Extending the reach of the program into grocery outlets—where their brand has plenty of competition for shelf space—is a powerful message to other marketers.

Max Goldberg
Guest
8 years 1 month ago

The expansion makes sense. Starbucks wants to reward its consumers no matter where they interact with the brand. This seamless experience is what consumers expect and Starbucks is making it happen. Other retailers should learn from this experience and also strive to meet this consumer expectation.

Ryan Mathews
Guest
8 years 1 month ago

Well, we will see how popular it proves with grocers, but that’s probably another question.

Sticking with the question at hand, I’ll give a tentative salute to Starbucks for recognizing that the consumer no longer thinks in terms of channels and has come to expect a seamless, transparent experience whenever, wherever and however they source a product.

The idea of facilitating that goal rather than creating siloed purchase, payment and reward systems points toward the future of successful retailing.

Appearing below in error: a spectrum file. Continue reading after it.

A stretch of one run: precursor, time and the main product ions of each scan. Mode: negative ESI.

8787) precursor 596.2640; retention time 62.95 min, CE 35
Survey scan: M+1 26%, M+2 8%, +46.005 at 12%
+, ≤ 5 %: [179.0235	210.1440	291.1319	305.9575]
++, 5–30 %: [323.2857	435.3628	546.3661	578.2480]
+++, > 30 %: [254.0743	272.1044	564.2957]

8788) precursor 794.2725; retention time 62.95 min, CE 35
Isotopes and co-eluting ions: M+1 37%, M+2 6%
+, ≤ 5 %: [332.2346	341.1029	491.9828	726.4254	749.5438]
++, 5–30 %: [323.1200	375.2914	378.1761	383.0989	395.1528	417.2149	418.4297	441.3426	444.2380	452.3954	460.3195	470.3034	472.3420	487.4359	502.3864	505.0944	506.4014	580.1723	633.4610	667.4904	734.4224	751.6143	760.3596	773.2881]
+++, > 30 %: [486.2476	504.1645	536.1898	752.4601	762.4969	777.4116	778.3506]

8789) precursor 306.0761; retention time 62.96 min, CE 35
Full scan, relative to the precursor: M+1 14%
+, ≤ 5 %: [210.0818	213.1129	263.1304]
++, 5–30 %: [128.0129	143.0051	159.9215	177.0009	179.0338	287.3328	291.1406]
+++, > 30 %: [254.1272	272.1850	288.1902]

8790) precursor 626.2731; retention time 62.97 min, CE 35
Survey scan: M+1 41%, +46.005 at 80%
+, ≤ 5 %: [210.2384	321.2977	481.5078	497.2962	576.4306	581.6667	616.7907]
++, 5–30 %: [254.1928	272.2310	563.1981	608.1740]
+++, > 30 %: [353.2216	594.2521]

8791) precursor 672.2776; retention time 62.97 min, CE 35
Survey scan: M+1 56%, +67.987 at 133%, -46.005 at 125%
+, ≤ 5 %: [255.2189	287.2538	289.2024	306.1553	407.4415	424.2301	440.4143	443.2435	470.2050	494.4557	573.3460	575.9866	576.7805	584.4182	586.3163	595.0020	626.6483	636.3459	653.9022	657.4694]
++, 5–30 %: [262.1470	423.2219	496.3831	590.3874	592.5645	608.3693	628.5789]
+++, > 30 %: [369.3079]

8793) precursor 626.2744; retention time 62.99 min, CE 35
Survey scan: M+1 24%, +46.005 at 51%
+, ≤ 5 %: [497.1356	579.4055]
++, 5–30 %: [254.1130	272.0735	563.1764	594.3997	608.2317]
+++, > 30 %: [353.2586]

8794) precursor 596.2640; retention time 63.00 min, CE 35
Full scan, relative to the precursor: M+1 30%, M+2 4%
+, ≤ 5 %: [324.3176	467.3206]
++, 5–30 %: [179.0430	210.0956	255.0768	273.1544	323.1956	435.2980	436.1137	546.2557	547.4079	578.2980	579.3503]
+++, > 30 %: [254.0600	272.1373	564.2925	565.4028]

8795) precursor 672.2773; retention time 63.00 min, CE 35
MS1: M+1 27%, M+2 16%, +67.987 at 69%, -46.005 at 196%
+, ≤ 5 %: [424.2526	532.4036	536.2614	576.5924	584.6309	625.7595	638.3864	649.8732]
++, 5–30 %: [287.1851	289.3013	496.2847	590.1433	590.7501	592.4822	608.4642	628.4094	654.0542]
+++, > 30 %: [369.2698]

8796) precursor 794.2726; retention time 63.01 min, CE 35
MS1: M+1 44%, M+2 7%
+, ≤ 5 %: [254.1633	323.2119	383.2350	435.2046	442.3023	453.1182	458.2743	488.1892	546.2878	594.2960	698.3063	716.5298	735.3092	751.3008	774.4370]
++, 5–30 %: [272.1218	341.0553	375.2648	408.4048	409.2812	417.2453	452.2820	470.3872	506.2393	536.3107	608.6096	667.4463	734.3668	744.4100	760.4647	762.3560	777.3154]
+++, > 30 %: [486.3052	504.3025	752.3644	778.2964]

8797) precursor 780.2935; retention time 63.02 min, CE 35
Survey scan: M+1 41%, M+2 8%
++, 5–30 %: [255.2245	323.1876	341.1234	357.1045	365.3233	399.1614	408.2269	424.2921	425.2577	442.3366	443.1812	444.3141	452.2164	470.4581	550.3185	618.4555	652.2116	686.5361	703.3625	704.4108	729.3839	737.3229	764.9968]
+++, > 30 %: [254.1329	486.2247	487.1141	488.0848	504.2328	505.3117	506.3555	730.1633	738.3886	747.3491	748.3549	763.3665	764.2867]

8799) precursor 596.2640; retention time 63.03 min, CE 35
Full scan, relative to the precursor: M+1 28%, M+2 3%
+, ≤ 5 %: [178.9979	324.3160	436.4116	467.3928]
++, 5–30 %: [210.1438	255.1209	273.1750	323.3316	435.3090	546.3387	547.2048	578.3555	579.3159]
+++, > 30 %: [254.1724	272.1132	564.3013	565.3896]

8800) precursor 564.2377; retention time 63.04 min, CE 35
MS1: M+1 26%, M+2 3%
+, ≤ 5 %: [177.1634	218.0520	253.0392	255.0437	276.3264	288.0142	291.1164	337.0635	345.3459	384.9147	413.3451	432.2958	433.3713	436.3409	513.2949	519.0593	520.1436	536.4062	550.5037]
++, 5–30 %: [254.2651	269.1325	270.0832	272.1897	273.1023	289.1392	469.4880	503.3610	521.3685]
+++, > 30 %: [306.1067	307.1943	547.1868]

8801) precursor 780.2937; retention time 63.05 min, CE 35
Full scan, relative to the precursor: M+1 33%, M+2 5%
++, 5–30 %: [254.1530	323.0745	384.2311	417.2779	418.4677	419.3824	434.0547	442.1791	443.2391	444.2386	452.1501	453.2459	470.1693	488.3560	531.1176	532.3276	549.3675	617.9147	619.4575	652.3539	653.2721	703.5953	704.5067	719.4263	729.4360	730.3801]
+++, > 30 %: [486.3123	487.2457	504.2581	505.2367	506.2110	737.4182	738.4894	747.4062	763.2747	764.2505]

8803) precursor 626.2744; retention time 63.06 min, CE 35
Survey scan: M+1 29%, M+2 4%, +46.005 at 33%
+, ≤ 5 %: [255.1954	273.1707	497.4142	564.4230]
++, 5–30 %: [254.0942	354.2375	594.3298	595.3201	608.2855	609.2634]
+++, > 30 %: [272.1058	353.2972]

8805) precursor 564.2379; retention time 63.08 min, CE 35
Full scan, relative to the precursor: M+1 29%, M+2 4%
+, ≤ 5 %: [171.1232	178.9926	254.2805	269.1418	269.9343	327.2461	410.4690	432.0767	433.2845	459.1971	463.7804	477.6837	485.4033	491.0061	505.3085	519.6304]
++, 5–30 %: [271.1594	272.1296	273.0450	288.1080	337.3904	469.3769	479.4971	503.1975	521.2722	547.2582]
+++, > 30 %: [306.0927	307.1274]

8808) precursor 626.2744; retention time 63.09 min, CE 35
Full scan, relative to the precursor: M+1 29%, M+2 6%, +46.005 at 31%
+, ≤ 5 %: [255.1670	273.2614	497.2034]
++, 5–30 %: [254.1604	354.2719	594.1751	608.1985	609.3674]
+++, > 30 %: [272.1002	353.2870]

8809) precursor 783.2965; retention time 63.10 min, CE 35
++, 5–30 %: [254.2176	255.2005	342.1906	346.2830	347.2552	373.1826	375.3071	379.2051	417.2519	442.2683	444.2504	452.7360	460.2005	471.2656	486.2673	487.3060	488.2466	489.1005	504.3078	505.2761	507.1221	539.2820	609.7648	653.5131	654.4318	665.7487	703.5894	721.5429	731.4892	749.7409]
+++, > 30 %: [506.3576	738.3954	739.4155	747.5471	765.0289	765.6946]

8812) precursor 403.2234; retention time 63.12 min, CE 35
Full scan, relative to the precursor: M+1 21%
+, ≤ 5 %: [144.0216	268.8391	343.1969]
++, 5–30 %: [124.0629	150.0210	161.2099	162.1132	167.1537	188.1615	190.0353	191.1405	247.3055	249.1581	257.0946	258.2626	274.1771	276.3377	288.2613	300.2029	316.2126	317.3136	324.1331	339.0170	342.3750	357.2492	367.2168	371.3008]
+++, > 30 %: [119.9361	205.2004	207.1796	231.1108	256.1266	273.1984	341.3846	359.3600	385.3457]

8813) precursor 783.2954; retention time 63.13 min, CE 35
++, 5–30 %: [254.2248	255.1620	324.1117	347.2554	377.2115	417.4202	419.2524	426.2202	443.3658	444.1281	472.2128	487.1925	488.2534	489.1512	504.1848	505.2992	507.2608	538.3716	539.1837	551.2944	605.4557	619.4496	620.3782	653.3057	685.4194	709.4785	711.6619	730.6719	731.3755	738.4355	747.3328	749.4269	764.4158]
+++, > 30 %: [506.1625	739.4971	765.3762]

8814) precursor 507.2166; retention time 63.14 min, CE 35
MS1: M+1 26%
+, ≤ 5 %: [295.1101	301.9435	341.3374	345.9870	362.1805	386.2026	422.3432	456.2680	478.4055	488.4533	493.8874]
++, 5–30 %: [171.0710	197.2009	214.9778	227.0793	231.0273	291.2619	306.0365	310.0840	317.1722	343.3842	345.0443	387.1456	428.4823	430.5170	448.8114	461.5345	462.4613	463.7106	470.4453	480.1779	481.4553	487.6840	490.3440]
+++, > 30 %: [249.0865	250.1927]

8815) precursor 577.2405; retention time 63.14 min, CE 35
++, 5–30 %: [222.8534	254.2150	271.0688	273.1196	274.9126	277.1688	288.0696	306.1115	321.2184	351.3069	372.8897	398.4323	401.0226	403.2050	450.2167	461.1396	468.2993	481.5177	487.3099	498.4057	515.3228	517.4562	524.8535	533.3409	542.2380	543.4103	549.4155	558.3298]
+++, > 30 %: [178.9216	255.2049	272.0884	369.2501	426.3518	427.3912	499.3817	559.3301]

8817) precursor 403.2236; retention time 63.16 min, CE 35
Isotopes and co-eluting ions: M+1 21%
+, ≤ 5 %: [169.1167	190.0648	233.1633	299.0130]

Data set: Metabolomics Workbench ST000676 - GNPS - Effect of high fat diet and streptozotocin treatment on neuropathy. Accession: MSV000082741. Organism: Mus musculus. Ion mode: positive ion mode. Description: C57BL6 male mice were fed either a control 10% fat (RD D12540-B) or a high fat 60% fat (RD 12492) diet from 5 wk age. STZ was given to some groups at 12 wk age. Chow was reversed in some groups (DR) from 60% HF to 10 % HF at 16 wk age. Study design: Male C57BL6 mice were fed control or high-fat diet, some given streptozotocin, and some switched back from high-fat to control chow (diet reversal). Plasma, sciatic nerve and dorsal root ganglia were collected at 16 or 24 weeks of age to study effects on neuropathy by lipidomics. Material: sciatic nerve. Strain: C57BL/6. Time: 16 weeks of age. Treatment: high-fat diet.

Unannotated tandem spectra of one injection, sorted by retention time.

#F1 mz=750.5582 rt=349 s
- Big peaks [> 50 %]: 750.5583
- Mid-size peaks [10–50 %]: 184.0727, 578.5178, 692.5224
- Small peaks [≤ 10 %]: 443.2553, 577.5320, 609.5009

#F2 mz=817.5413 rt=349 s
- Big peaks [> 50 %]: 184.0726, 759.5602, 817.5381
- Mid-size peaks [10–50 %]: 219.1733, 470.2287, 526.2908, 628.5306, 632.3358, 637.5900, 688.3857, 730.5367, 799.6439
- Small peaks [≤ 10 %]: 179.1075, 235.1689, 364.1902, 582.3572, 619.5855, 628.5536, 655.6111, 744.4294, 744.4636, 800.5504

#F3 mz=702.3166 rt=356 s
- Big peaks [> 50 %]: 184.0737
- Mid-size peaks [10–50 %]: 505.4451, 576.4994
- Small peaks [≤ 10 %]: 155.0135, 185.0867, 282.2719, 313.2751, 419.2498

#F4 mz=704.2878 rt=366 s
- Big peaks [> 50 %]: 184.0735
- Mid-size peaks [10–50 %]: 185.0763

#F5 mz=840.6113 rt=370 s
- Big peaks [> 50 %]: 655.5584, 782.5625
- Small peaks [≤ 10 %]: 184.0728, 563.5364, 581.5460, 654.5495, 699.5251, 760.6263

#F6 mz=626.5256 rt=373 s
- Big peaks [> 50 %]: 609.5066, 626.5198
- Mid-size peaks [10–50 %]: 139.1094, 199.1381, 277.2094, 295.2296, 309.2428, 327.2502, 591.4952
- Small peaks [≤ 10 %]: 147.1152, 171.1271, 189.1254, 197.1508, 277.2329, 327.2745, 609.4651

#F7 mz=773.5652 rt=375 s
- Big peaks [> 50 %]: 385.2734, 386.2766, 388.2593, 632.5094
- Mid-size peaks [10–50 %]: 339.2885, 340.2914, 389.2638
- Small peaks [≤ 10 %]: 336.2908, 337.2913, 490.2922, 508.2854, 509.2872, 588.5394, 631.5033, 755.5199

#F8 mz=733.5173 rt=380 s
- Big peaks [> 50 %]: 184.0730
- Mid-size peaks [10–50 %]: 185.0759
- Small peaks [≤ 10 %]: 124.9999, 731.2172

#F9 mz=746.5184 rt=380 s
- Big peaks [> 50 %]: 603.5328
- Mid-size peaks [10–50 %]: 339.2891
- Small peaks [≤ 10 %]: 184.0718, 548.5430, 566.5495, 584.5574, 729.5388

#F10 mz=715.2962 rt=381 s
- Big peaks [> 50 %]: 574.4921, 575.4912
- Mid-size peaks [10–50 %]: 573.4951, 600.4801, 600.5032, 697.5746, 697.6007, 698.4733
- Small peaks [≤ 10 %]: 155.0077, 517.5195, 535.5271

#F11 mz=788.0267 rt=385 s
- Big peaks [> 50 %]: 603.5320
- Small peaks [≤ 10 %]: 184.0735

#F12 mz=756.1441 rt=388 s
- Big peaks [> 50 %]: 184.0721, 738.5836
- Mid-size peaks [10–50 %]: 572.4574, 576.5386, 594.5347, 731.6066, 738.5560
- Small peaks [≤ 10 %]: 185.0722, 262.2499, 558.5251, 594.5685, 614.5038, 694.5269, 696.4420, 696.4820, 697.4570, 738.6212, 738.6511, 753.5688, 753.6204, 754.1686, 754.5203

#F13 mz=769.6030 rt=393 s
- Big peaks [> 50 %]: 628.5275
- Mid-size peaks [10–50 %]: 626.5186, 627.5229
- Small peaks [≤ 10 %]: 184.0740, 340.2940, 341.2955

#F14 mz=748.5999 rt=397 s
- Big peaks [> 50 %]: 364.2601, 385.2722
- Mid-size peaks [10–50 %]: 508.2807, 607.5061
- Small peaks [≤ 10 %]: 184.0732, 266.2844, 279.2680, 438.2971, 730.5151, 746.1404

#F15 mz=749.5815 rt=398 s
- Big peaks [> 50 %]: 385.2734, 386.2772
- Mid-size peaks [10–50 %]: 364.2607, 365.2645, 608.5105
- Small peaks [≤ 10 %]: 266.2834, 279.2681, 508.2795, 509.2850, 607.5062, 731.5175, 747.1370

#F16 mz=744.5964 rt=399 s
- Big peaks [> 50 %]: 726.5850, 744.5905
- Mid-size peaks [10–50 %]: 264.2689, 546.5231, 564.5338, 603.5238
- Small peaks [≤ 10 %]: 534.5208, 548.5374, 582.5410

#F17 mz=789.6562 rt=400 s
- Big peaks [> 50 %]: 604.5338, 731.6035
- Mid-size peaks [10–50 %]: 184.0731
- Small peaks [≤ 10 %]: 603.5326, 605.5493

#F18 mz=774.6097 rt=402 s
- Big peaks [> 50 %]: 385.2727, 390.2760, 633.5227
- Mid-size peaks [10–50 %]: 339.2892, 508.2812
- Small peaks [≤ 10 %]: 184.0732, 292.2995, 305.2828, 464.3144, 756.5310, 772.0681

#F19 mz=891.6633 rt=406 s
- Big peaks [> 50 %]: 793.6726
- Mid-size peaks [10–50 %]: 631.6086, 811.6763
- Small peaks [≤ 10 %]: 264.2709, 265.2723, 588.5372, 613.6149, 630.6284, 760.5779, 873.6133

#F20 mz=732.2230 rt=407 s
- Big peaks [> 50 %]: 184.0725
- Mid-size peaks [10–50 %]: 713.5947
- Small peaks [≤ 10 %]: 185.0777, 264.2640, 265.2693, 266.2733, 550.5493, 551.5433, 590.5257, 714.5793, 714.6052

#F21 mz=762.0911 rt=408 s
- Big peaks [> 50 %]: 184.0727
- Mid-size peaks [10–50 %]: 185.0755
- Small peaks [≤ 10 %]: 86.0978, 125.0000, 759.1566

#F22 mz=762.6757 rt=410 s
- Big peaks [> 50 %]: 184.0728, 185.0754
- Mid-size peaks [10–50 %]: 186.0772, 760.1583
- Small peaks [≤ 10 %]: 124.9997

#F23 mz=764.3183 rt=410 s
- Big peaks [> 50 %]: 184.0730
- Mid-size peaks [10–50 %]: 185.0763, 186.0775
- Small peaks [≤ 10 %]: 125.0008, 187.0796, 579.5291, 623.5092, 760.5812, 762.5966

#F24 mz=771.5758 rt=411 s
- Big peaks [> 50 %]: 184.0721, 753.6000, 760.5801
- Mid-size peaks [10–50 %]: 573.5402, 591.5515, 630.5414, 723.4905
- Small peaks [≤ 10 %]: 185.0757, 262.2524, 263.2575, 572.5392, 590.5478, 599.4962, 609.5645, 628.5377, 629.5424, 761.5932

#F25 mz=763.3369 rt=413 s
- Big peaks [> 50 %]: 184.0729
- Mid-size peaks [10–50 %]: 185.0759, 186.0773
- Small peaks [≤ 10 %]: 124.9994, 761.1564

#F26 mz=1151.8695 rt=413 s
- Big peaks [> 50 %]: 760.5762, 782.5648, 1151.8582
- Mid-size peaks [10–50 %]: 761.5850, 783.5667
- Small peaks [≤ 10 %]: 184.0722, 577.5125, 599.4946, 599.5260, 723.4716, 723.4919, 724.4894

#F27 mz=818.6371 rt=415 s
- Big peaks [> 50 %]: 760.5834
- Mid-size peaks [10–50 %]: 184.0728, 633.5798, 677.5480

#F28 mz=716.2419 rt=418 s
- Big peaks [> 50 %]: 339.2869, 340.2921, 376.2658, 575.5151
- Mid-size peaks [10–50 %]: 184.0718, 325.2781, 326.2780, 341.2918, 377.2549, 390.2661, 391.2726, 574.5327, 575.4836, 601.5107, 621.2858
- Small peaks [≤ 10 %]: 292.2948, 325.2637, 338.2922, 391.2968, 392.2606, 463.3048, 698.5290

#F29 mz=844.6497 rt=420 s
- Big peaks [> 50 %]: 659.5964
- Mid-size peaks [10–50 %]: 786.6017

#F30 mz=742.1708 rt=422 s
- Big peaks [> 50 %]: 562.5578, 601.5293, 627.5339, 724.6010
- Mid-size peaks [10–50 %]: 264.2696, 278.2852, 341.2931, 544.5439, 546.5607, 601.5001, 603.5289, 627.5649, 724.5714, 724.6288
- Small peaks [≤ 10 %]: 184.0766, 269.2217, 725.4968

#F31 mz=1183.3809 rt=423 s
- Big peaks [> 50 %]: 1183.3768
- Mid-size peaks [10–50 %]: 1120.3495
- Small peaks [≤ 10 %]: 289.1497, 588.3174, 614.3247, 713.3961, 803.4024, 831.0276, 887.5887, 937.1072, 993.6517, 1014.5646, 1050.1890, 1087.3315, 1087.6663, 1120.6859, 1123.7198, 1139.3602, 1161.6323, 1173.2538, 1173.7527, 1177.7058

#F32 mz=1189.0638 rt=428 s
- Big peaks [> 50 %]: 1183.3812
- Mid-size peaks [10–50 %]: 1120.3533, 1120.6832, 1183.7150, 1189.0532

Zel Bianco
Guest
8 years 1 month ago

Starbucks is leading the way to incorporating customers on a multi-level platform, which is great for consumers and market researchers alike. What can other retailers learn? Keep it simple, accessible, and most importantly—EASY. If you build it, they will come.

Gene Hoffman
Guest
Gene Hoffman
8 years 1 month ago

Starbucks knows how to stay ahead of the curve and remain entrenched in the winner’s circle and this move is a another good example. Still, I wonder if loyalty to Starbucks wouldn’t continue to grow even without its reward programs.

When I reflect upon Starbucks amazing success, I come to the conclusion that it has captured the four forces that cement consumers’ loyalty and push forward a brand’s growth such as Starbucks enjoys: fashion, taste, fear and self-interest. Of course, good loyalty programs can help.

Camille P. Schuster, PhD.
Guest
8 years 1 month ago